Extra Edition / Technical

Calculating Fuel Savings

November 28, 2003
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Norm Christopherson
Replacing a lower or medium efficiency gas- or oil-fired furnace or boiler with a higher efficiency unit will save on fuel consumption costs. However, what if a customer wants to know how much will be saved? Or perhaps a technician or salesperson needs to estimate energy savings and payback in order to make the sale. Here is how it is done.

We will assume that the proposal is to replace a customer's existing gas furnace with a more efficient furnace. We will compute the projected annual fuel savings and the projected reduction in annual fuel cost by replacing the less efficient furnace with the more efficient furnace.

Gathering The Information

There are a few things we need to obtain in order to perform the calculations. They are:

The present annual fuel use.

  • We need the last 12 months of heating bills for our customer's home. This will allow us to determine the approximate amount of gas used for heating during the last year. Gas is usually billed by the therm. A therm is 100,000 Btu of heat.

  • If the furnace is on its own gas meter, we will have an accurate accounting of the annual fuel used by the furnace. However, if other gas-fired appliances are also on the same meter, some adjustments must be made to determine the approximate number of gas therms that were used by the furnace. Compare the amount of gas used by the gas stove and water heater during summer months when the furnace is not used. Use these figures to adjust the gas used during the heating months and arrive at a reasonable annual fuel usage for the furnace alone.

    The cost per therm of gas charged to the customer.

  • Simply read the cost for each therm of gas off the latest utility bill.

    The efficiency of the existing furnace.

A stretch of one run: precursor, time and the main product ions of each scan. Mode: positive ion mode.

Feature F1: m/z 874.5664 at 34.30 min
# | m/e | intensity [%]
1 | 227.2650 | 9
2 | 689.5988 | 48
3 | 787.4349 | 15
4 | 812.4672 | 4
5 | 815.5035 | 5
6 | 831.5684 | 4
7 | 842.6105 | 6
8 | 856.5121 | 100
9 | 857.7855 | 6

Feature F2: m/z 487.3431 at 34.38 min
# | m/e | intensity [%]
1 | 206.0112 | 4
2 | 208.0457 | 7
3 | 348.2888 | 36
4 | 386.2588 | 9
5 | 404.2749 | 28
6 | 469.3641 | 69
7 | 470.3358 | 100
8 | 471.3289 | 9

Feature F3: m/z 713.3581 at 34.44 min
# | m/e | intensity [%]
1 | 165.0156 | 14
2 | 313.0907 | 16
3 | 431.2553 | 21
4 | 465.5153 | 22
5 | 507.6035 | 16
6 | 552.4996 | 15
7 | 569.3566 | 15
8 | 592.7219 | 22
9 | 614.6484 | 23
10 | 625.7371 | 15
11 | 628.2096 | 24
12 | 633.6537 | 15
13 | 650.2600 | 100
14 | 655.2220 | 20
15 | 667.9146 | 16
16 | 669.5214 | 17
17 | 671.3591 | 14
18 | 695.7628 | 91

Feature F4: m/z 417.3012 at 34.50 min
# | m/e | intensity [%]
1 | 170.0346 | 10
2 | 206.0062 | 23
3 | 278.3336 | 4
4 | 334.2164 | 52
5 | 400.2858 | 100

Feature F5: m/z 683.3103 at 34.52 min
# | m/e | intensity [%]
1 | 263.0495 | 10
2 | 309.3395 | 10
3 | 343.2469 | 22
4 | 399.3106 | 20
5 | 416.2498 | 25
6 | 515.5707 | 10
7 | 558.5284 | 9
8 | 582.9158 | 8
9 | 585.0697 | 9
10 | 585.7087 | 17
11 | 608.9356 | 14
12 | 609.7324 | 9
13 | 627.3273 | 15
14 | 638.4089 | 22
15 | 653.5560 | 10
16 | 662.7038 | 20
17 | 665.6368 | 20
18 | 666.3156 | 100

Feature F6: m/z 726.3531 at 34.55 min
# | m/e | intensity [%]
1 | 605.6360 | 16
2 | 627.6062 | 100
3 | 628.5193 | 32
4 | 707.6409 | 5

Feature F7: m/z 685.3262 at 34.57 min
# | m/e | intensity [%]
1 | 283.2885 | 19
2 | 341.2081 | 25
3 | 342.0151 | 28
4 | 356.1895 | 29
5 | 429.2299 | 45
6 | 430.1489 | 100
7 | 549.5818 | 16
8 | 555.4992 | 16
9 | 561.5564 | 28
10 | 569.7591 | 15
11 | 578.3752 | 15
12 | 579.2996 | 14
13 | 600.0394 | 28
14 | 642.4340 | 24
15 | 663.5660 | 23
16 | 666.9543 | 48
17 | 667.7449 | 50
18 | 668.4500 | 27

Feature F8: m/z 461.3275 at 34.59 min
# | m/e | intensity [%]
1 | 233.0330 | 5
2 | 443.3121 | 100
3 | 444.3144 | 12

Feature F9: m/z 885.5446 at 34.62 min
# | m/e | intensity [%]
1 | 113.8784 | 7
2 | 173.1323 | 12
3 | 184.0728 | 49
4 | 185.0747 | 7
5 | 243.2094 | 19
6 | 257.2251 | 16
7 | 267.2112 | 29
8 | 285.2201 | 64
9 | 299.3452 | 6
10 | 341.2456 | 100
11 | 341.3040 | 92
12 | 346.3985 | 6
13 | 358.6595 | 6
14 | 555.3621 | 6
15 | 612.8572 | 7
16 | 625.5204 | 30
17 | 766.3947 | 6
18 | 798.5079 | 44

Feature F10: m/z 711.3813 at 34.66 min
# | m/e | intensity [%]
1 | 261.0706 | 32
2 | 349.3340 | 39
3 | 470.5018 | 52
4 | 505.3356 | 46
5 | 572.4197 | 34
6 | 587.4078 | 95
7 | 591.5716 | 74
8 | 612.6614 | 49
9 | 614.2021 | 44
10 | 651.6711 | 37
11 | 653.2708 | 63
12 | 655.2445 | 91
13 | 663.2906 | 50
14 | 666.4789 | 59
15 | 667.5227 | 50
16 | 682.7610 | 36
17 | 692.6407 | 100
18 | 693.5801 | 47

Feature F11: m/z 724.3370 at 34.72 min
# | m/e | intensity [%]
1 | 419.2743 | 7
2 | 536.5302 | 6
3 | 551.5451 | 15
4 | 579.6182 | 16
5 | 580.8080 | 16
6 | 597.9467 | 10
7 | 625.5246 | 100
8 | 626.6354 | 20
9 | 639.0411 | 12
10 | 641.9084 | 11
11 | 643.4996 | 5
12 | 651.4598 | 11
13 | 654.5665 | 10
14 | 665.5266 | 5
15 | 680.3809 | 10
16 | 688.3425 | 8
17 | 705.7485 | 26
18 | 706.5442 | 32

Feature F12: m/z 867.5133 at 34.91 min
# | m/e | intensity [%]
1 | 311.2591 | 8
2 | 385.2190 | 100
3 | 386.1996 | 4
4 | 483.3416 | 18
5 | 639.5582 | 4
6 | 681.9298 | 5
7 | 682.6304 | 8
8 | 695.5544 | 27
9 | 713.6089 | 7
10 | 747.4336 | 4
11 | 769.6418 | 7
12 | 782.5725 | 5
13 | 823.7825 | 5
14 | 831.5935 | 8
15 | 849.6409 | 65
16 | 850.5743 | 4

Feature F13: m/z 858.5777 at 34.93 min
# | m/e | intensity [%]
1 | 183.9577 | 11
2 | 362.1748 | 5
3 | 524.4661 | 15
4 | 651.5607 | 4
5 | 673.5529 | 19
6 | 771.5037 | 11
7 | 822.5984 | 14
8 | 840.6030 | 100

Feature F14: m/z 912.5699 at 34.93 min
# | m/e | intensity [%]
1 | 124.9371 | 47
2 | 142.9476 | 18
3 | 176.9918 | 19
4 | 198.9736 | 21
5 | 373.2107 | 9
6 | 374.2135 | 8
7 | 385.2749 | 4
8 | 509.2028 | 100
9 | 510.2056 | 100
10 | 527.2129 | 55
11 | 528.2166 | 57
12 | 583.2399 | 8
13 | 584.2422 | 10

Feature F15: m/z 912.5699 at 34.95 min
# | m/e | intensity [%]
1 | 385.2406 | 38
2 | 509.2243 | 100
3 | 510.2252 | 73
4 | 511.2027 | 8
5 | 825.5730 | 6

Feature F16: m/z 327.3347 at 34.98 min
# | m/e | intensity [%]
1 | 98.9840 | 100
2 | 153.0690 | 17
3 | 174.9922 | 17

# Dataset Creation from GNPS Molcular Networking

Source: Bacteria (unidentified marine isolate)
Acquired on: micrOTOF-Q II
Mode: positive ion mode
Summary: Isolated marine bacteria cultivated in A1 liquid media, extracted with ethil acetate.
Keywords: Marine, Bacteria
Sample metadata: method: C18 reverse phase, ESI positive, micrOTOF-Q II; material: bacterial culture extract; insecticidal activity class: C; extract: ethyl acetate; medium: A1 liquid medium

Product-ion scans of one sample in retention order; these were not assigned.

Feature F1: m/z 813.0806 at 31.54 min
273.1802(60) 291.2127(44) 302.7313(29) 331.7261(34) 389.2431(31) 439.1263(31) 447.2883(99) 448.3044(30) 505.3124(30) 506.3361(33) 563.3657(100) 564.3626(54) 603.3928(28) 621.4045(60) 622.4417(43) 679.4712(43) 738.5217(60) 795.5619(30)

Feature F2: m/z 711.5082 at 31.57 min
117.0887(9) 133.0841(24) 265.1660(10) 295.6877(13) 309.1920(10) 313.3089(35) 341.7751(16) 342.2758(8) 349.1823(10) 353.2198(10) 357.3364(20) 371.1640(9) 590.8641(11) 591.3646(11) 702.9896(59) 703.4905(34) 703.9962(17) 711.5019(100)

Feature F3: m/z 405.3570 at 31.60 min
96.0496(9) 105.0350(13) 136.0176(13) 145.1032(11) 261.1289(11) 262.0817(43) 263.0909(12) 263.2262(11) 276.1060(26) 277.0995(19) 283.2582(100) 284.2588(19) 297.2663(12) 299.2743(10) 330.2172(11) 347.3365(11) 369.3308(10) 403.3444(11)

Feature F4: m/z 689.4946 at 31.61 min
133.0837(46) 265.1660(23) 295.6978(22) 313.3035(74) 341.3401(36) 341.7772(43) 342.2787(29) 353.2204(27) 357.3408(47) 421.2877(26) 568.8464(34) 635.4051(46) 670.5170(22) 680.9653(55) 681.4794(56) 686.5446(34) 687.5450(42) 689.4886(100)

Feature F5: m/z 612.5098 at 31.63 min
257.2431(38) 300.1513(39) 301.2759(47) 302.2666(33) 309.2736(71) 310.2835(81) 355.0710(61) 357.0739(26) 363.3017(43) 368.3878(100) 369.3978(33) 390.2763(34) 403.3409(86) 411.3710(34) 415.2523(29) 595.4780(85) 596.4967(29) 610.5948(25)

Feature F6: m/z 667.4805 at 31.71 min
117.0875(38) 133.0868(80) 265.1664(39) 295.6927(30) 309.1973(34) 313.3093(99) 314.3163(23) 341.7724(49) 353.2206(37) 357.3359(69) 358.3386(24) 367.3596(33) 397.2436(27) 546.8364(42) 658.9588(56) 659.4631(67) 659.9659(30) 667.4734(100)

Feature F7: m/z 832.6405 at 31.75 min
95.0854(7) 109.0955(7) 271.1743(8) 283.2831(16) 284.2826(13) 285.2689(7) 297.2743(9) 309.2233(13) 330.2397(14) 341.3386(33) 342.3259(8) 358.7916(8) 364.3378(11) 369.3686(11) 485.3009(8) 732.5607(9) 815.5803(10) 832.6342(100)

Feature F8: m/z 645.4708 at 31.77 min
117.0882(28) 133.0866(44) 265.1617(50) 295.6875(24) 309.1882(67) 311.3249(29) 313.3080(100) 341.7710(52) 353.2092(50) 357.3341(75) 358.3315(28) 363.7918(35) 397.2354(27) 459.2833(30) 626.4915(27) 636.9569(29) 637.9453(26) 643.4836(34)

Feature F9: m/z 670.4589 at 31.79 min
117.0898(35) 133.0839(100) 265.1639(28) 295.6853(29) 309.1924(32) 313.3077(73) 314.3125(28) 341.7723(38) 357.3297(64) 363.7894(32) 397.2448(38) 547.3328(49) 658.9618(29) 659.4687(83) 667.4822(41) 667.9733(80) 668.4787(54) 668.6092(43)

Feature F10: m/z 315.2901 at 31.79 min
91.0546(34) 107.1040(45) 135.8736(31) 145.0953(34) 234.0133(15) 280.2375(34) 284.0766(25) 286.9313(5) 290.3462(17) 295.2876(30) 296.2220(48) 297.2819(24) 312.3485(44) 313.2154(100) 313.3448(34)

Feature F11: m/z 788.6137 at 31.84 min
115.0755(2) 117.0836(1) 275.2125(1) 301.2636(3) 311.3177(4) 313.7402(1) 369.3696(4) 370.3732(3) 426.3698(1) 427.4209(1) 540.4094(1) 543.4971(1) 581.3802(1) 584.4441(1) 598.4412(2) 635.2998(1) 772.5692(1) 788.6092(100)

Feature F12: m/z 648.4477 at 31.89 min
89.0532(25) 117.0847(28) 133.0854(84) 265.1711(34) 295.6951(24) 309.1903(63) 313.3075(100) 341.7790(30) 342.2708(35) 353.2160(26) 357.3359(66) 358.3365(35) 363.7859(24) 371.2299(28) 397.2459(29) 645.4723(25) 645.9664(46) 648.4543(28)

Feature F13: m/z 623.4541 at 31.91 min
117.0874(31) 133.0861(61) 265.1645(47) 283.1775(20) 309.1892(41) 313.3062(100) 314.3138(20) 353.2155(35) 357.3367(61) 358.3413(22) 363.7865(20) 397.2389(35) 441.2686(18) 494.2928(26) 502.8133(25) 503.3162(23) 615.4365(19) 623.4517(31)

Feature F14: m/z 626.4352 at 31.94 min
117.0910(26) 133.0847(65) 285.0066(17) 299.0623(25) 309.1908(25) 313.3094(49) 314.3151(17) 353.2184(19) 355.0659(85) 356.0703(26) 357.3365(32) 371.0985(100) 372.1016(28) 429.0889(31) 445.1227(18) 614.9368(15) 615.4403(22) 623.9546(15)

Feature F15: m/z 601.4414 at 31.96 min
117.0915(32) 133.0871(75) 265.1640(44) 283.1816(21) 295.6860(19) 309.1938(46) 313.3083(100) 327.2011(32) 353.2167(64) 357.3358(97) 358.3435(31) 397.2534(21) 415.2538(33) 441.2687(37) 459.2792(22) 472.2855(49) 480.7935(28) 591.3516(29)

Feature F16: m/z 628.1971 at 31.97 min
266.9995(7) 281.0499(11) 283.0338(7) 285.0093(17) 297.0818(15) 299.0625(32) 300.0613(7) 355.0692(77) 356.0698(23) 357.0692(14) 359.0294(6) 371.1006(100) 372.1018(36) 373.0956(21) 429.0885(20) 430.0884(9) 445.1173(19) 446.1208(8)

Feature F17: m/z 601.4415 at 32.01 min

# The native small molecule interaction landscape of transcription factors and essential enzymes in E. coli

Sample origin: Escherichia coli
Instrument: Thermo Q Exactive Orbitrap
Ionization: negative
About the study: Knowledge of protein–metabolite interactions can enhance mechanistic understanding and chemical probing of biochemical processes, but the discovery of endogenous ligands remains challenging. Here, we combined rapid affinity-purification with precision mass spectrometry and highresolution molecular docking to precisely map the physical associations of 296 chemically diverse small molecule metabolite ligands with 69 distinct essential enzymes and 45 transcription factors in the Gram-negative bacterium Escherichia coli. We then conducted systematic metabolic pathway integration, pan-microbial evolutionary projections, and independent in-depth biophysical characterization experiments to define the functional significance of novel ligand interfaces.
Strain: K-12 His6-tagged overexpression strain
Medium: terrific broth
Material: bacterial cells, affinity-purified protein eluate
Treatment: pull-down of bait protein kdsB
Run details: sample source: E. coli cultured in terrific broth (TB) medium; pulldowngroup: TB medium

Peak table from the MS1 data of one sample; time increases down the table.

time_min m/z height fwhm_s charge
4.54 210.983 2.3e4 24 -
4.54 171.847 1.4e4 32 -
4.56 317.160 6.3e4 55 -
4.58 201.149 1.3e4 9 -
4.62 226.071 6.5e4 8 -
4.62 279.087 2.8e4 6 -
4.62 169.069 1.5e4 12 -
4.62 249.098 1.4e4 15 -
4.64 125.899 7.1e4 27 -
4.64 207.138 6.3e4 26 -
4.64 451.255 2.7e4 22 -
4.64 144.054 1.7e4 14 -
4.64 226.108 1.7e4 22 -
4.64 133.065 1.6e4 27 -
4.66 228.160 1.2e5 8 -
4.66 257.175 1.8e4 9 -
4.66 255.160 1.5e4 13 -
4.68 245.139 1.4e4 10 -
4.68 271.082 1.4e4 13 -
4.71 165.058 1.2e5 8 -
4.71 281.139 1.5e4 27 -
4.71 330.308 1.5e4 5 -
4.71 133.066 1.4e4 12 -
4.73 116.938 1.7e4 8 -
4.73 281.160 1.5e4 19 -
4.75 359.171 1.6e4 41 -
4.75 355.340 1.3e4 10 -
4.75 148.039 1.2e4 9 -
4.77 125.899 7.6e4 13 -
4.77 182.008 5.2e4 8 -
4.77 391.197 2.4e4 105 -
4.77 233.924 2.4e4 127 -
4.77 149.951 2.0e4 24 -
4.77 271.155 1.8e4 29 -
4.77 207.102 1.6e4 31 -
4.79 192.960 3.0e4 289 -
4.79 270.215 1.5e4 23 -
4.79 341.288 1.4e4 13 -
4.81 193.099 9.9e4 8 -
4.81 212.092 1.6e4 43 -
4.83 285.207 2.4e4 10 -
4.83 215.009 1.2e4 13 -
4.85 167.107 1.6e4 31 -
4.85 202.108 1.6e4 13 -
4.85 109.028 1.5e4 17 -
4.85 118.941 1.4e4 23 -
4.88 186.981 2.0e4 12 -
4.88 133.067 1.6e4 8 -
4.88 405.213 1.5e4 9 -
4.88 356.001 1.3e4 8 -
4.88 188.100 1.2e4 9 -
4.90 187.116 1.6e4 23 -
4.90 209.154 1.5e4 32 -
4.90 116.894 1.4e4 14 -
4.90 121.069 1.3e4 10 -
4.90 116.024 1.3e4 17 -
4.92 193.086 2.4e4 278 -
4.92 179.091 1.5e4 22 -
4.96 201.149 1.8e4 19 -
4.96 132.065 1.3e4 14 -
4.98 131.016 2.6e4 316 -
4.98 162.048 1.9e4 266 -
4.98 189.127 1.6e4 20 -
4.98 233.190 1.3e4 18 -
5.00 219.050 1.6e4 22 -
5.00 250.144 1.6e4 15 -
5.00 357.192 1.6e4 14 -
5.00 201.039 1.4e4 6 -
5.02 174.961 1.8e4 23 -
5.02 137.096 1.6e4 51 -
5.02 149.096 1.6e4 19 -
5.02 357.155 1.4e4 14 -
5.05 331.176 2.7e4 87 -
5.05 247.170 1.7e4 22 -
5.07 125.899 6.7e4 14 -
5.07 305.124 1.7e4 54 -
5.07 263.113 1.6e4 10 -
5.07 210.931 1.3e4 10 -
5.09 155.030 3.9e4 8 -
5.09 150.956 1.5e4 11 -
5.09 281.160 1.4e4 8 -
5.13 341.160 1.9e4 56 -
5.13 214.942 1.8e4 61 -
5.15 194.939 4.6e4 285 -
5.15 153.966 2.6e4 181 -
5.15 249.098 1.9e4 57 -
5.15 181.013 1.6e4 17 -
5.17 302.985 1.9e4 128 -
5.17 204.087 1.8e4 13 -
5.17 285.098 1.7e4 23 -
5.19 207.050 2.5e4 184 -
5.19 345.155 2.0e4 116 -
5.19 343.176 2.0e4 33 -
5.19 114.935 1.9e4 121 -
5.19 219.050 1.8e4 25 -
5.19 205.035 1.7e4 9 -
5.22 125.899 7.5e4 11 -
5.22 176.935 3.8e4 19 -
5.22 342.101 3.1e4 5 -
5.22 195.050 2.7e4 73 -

• The actual efficiency of the existing furnace can be determined by performing a combustion analysis using a digital combustion analyzer made for this purpose. These analyzers are also used to tune a furnace and perform carbon monoxide safety checks.

    The efficiency of the new higher efficiency furnace.

  • Simply use the rated efficiency of the new furnace that will be replacing the existing furnace.

    The Calculation

    The fuel savings calculation is as follows:

    Annual Fuel Savings = Current Annual Fuel Use x 1/Existing Efficiency – 1/New Efficiency

    In this example, we shall say we determined from the customer's utility bills that the annual fuel usage for the last 12 months was 1,300 therms and the current furnace is 68 percent efficient as determined by a combustion efficiency test. The new replacement furnace has an efficiency rating of 82 percent. The efficiencies are placed in the equation as decimals. Placing this information in our equation gives the following calculations and results.

    Annual Fuel Savings = 1,300 therms x 1/0.68 – 1/0.82

    Annual Fuel Savings = 1,300 therms x 1.470 – 1.219

    Annual Fuel Savings = 1,300 therms x 0.251

    Annual Fuel Savings = 326.3 therms

    The approximate annual fuel saved by replacing the 68 percent efficient furnace with the 82 percent efficient furnace is 326.3 therms.

    According to the utility bill the customer is billed at $0.85 per therm. Therefore, by multiplying the therms saved by the cost per therm we can determine the annual cost savings expected.

    Annual Cost Savings = Annual Fuel Savings x Cost Per Therm

    Annual Cost Savings = 326.3 therms x $0.85

    Annual Cost Savings = $277.35

    The annual cost savings is only one of several factors the customer should consider when deciding to replace a system. Other factors include the increased comfort from the new system, increased dependability, increased safety, peace of mind, and increased resale value of the home. Don't forget the possibility that the local utility may have an energy rebate available for upgrading to a more efficient furnace.

    The technician or salesperson who can show the customer the expected savings has the advantage over those who do not. In addition, simply performing the calculations for the customer often closes the sale simply because it shows the customer that the technician or salesperson "knows his stuff."

    If the replacement of the furnace also includes additional work such as sealing leaking duct joints, the repair or addition of insulation on ducts, and the installation of a programmable thermostat, the annual savings will be higher still.

    Similar calculations can be performed for oil-fired boilers and furnaces. Still other calculations are available to calculate the energy savings possible for air conditioning and heat pump systems when upgrading to equipment with higher SEER ratings.

    Norm Christopherson is a technical writer, seminar presenter, and former HVACR instructor. He is currently seeking training opportunities. He can be contacted at nchristo@juno.com.

    Publication date: 12/01/2003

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